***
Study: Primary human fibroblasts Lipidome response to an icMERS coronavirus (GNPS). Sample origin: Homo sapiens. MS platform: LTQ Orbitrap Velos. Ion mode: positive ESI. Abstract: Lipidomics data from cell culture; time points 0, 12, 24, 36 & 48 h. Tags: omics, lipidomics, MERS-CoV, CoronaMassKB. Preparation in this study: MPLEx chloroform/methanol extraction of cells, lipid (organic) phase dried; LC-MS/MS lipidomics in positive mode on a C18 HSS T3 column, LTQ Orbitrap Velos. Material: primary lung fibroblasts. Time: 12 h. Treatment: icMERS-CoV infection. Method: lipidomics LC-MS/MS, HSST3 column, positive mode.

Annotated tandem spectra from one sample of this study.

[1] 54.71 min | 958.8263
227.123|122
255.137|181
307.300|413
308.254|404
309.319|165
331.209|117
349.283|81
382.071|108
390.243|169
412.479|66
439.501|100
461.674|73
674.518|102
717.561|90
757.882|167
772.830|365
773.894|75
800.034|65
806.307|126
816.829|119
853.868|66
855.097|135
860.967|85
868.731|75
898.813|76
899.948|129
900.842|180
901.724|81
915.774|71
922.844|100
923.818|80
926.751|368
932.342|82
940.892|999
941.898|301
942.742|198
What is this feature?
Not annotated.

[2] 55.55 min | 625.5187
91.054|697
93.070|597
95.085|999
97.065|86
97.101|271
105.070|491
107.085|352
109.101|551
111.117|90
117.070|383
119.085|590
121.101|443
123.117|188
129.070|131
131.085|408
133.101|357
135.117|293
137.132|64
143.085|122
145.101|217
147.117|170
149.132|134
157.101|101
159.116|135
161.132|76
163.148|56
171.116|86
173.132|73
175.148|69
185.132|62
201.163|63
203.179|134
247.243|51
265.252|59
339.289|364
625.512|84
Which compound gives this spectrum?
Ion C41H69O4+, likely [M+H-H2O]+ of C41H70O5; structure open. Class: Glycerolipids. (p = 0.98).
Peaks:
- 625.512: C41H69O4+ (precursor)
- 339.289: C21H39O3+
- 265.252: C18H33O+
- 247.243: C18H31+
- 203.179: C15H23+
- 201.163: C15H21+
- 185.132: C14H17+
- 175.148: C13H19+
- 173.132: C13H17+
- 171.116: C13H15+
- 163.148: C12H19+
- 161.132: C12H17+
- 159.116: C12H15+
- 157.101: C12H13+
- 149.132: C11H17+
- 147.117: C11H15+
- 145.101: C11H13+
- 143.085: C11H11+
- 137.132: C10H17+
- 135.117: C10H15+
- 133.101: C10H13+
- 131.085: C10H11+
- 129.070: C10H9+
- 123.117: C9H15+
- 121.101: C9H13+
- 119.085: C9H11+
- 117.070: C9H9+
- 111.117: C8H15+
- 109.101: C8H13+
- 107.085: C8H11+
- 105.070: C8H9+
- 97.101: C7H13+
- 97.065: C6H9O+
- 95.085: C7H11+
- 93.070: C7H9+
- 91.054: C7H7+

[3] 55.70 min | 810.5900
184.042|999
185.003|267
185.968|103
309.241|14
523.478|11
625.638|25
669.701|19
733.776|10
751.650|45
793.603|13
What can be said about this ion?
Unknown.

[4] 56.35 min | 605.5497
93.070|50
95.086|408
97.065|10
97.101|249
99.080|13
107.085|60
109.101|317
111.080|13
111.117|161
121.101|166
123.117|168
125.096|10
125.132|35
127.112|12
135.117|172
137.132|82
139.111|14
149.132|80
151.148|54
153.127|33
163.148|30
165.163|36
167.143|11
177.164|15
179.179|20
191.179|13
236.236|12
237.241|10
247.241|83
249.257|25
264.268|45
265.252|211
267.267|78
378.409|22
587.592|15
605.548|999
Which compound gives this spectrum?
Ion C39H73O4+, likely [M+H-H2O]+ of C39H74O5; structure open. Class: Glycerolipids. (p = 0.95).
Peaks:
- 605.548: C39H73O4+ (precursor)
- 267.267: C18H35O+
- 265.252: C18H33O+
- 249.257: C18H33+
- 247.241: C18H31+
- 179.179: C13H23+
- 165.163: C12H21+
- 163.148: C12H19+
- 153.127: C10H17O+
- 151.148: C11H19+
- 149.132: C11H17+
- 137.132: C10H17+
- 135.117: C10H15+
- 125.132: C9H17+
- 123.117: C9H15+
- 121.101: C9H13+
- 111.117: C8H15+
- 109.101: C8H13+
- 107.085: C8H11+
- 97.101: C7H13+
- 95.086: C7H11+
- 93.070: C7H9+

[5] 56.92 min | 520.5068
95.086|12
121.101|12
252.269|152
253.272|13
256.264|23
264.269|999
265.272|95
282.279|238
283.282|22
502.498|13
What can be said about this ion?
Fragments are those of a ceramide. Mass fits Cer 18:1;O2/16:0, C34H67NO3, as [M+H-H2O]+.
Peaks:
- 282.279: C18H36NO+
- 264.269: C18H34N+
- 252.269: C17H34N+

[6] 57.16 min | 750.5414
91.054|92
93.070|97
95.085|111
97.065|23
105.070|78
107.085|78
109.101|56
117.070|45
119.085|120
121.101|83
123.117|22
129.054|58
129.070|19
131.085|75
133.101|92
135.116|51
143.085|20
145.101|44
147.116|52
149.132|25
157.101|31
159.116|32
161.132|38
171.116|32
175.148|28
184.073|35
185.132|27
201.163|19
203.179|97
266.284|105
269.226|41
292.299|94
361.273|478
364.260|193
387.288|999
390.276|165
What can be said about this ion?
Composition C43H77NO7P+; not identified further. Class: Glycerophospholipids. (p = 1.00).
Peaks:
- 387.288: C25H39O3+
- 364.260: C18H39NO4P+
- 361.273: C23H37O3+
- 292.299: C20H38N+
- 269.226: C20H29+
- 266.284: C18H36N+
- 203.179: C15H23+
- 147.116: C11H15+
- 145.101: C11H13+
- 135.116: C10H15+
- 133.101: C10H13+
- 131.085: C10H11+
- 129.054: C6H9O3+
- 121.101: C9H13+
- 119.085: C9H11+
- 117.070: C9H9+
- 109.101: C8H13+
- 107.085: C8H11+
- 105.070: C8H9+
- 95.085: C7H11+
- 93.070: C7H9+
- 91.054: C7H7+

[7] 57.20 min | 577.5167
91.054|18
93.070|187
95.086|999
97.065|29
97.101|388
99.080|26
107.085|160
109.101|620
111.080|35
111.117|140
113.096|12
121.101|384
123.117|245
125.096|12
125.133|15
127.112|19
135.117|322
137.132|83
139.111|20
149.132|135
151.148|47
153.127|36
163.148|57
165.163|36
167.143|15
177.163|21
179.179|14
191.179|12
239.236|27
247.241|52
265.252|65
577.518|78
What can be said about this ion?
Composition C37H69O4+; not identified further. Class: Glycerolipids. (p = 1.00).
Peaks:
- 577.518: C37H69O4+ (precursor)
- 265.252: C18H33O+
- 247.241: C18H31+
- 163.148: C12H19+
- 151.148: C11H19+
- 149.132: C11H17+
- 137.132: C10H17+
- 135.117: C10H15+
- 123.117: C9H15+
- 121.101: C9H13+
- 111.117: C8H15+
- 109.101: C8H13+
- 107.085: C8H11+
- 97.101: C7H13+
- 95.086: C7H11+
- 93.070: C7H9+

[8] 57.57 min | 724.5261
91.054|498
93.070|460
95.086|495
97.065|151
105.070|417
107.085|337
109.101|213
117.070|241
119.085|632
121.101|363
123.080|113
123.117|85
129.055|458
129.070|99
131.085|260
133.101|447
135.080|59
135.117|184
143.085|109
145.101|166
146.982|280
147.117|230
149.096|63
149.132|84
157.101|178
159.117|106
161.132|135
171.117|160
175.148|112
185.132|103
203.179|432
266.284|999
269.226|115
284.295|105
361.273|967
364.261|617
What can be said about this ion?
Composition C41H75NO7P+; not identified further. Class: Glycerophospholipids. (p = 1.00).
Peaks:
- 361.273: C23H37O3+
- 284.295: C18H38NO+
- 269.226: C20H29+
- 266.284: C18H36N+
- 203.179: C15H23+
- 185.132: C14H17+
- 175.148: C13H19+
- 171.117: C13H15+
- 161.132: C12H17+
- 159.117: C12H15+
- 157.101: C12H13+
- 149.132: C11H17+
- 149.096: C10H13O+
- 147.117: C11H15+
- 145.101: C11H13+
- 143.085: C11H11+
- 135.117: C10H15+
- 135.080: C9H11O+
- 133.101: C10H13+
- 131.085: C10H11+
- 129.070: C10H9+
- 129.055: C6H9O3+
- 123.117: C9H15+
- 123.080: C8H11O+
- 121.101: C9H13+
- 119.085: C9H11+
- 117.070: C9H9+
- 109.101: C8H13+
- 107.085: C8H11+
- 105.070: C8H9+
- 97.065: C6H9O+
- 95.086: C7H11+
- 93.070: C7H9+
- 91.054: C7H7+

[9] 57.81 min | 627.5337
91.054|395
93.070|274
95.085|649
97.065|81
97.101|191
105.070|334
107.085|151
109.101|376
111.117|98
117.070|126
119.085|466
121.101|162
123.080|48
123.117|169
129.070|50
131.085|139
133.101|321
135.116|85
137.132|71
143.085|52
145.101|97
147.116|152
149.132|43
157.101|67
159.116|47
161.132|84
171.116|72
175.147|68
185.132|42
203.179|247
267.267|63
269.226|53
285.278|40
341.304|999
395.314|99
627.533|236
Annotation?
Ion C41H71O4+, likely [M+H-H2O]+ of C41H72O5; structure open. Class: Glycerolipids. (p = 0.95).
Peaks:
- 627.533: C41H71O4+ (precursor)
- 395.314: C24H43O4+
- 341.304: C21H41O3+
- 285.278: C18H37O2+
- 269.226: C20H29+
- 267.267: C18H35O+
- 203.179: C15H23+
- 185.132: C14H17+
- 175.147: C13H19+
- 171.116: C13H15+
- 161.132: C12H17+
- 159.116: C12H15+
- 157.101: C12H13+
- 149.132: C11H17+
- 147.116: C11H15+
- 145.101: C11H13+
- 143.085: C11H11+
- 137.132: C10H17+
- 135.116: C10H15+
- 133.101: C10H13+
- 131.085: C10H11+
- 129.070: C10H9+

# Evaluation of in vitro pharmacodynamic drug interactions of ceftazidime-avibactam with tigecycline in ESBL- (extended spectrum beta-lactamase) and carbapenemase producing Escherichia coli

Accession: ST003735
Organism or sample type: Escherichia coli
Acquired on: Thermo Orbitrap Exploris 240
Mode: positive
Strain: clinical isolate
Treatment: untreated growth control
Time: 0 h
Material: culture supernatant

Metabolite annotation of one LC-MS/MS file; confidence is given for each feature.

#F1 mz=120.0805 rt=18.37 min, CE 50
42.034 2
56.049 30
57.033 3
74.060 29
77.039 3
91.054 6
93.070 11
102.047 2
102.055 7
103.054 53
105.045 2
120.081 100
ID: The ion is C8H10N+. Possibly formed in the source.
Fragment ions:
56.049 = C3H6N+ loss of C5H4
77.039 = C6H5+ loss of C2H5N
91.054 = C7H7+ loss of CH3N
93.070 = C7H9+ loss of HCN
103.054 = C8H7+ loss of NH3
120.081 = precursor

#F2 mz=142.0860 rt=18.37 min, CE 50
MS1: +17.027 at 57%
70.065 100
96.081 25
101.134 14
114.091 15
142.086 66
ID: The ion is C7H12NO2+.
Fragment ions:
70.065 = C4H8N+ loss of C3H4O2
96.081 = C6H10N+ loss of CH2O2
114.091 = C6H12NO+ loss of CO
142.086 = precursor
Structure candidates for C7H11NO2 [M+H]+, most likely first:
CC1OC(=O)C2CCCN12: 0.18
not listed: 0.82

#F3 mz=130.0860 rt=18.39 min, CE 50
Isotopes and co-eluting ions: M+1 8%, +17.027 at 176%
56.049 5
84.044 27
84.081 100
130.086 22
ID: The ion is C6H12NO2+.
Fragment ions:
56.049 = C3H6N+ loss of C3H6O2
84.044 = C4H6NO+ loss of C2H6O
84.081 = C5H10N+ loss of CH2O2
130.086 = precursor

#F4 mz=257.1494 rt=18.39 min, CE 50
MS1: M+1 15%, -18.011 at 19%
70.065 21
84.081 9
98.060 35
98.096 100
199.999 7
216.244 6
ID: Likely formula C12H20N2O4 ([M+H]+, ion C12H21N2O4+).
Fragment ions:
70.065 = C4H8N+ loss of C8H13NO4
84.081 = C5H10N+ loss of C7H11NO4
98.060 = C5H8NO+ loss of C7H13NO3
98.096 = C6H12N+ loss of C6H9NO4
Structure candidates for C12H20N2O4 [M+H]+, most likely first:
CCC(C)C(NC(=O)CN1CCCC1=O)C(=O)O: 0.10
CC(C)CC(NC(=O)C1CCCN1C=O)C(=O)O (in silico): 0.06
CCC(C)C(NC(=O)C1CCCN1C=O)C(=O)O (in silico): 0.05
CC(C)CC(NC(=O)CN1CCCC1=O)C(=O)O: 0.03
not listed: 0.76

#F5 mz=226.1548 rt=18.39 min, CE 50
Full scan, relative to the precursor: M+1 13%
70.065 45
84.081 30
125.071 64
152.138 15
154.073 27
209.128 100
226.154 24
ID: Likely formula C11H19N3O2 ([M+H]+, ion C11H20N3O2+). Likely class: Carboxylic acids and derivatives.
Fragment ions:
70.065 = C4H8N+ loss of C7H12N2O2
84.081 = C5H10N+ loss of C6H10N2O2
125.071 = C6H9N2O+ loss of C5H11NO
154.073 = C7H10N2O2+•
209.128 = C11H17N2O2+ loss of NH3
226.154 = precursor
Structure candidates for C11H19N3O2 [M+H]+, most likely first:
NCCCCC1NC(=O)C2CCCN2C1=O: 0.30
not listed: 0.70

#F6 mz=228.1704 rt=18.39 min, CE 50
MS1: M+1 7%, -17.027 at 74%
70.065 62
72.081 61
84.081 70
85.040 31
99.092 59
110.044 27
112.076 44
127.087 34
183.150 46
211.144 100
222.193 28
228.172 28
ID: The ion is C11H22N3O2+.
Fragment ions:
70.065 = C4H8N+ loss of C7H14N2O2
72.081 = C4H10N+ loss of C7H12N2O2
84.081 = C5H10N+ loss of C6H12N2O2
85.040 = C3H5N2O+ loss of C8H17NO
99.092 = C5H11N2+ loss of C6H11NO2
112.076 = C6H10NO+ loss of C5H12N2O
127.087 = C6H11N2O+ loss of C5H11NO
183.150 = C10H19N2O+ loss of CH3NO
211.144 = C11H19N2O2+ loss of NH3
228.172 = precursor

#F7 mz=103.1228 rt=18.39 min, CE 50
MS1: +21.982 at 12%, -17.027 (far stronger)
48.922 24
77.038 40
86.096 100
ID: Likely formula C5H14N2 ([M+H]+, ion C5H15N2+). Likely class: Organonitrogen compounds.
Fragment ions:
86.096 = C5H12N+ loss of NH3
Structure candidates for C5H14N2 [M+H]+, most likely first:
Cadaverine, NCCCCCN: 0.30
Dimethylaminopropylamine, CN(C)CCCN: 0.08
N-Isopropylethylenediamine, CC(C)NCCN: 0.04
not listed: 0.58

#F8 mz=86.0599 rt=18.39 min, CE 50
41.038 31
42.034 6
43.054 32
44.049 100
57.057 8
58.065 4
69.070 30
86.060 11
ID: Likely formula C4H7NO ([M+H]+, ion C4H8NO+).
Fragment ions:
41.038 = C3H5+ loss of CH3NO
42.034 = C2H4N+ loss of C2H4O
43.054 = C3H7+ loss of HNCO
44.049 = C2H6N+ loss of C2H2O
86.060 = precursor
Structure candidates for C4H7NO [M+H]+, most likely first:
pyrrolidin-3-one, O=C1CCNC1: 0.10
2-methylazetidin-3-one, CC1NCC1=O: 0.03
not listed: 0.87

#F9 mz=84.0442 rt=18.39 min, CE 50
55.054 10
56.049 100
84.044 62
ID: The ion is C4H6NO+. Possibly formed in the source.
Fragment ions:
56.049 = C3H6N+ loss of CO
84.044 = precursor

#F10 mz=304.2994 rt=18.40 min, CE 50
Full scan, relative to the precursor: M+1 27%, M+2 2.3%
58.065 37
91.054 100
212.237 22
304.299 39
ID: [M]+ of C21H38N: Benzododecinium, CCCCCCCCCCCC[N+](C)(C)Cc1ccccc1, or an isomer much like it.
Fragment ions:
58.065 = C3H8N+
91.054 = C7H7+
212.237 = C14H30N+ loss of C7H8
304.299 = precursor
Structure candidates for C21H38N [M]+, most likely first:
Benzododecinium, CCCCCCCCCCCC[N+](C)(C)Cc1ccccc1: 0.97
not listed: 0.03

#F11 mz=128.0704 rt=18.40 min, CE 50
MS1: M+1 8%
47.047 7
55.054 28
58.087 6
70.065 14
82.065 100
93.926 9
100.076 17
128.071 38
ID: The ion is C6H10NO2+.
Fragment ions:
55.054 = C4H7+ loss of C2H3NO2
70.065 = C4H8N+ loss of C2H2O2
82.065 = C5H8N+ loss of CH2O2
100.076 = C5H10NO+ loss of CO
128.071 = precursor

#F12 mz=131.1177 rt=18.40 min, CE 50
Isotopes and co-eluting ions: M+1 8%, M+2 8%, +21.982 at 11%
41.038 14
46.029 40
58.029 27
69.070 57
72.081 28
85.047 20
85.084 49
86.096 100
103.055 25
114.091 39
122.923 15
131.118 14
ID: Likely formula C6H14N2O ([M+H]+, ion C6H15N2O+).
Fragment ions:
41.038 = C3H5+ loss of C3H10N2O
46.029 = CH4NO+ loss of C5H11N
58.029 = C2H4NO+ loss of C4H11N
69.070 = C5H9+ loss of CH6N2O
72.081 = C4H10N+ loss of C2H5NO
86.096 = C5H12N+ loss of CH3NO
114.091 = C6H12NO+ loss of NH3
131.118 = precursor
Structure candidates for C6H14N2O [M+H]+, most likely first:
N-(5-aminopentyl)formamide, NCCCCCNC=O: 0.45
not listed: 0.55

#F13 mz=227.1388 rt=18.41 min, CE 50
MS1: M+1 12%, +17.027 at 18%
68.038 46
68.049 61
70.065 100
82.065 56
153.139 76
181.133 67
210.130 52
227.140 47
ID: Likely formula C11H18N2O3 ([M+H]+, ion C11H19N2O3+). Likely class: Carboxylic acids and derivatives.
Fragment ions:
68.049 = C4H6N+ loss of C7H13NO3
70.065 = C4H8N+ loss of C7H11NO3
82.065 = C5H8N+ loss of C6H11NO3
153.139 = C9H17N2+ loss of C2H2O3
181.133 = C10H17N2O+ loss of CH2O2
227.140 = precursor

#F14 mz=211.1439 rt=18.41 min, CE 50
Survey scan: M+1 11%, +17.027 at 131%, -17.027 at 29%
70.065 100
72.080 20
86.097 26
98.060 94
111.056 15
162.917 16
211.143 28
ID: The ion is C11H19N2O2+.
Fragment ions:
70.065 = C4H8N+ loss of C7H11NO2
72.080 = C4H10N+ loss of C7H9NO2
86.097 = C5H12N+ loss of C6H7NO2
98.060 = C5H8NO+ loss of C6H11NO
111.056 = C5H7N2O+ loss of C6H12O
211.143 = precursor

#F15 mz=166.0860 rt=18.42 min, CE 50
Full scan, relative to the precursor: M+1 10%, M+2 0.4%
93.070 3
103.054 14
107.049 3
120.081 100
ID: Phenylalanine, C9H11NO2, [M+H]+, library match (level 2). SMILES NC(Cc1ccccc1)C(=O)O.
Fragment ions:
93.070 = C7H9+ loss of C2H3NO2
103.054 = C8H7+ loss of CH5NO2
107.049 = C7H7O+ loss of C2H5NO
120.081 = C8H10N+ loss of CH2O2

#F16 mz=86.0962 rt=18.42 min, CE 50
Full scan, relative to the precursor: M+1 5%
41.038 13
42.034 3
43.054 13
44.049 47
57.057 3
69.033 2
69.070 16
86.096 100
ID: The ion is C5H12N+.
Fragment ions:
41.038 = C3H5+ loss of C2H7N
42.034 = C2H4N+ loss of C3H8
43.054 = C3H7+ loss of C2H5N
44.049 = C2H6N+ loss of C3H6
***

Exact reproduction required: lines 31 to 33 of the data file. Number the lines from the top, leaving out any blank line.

901.724|81
915.774|71
922.844|100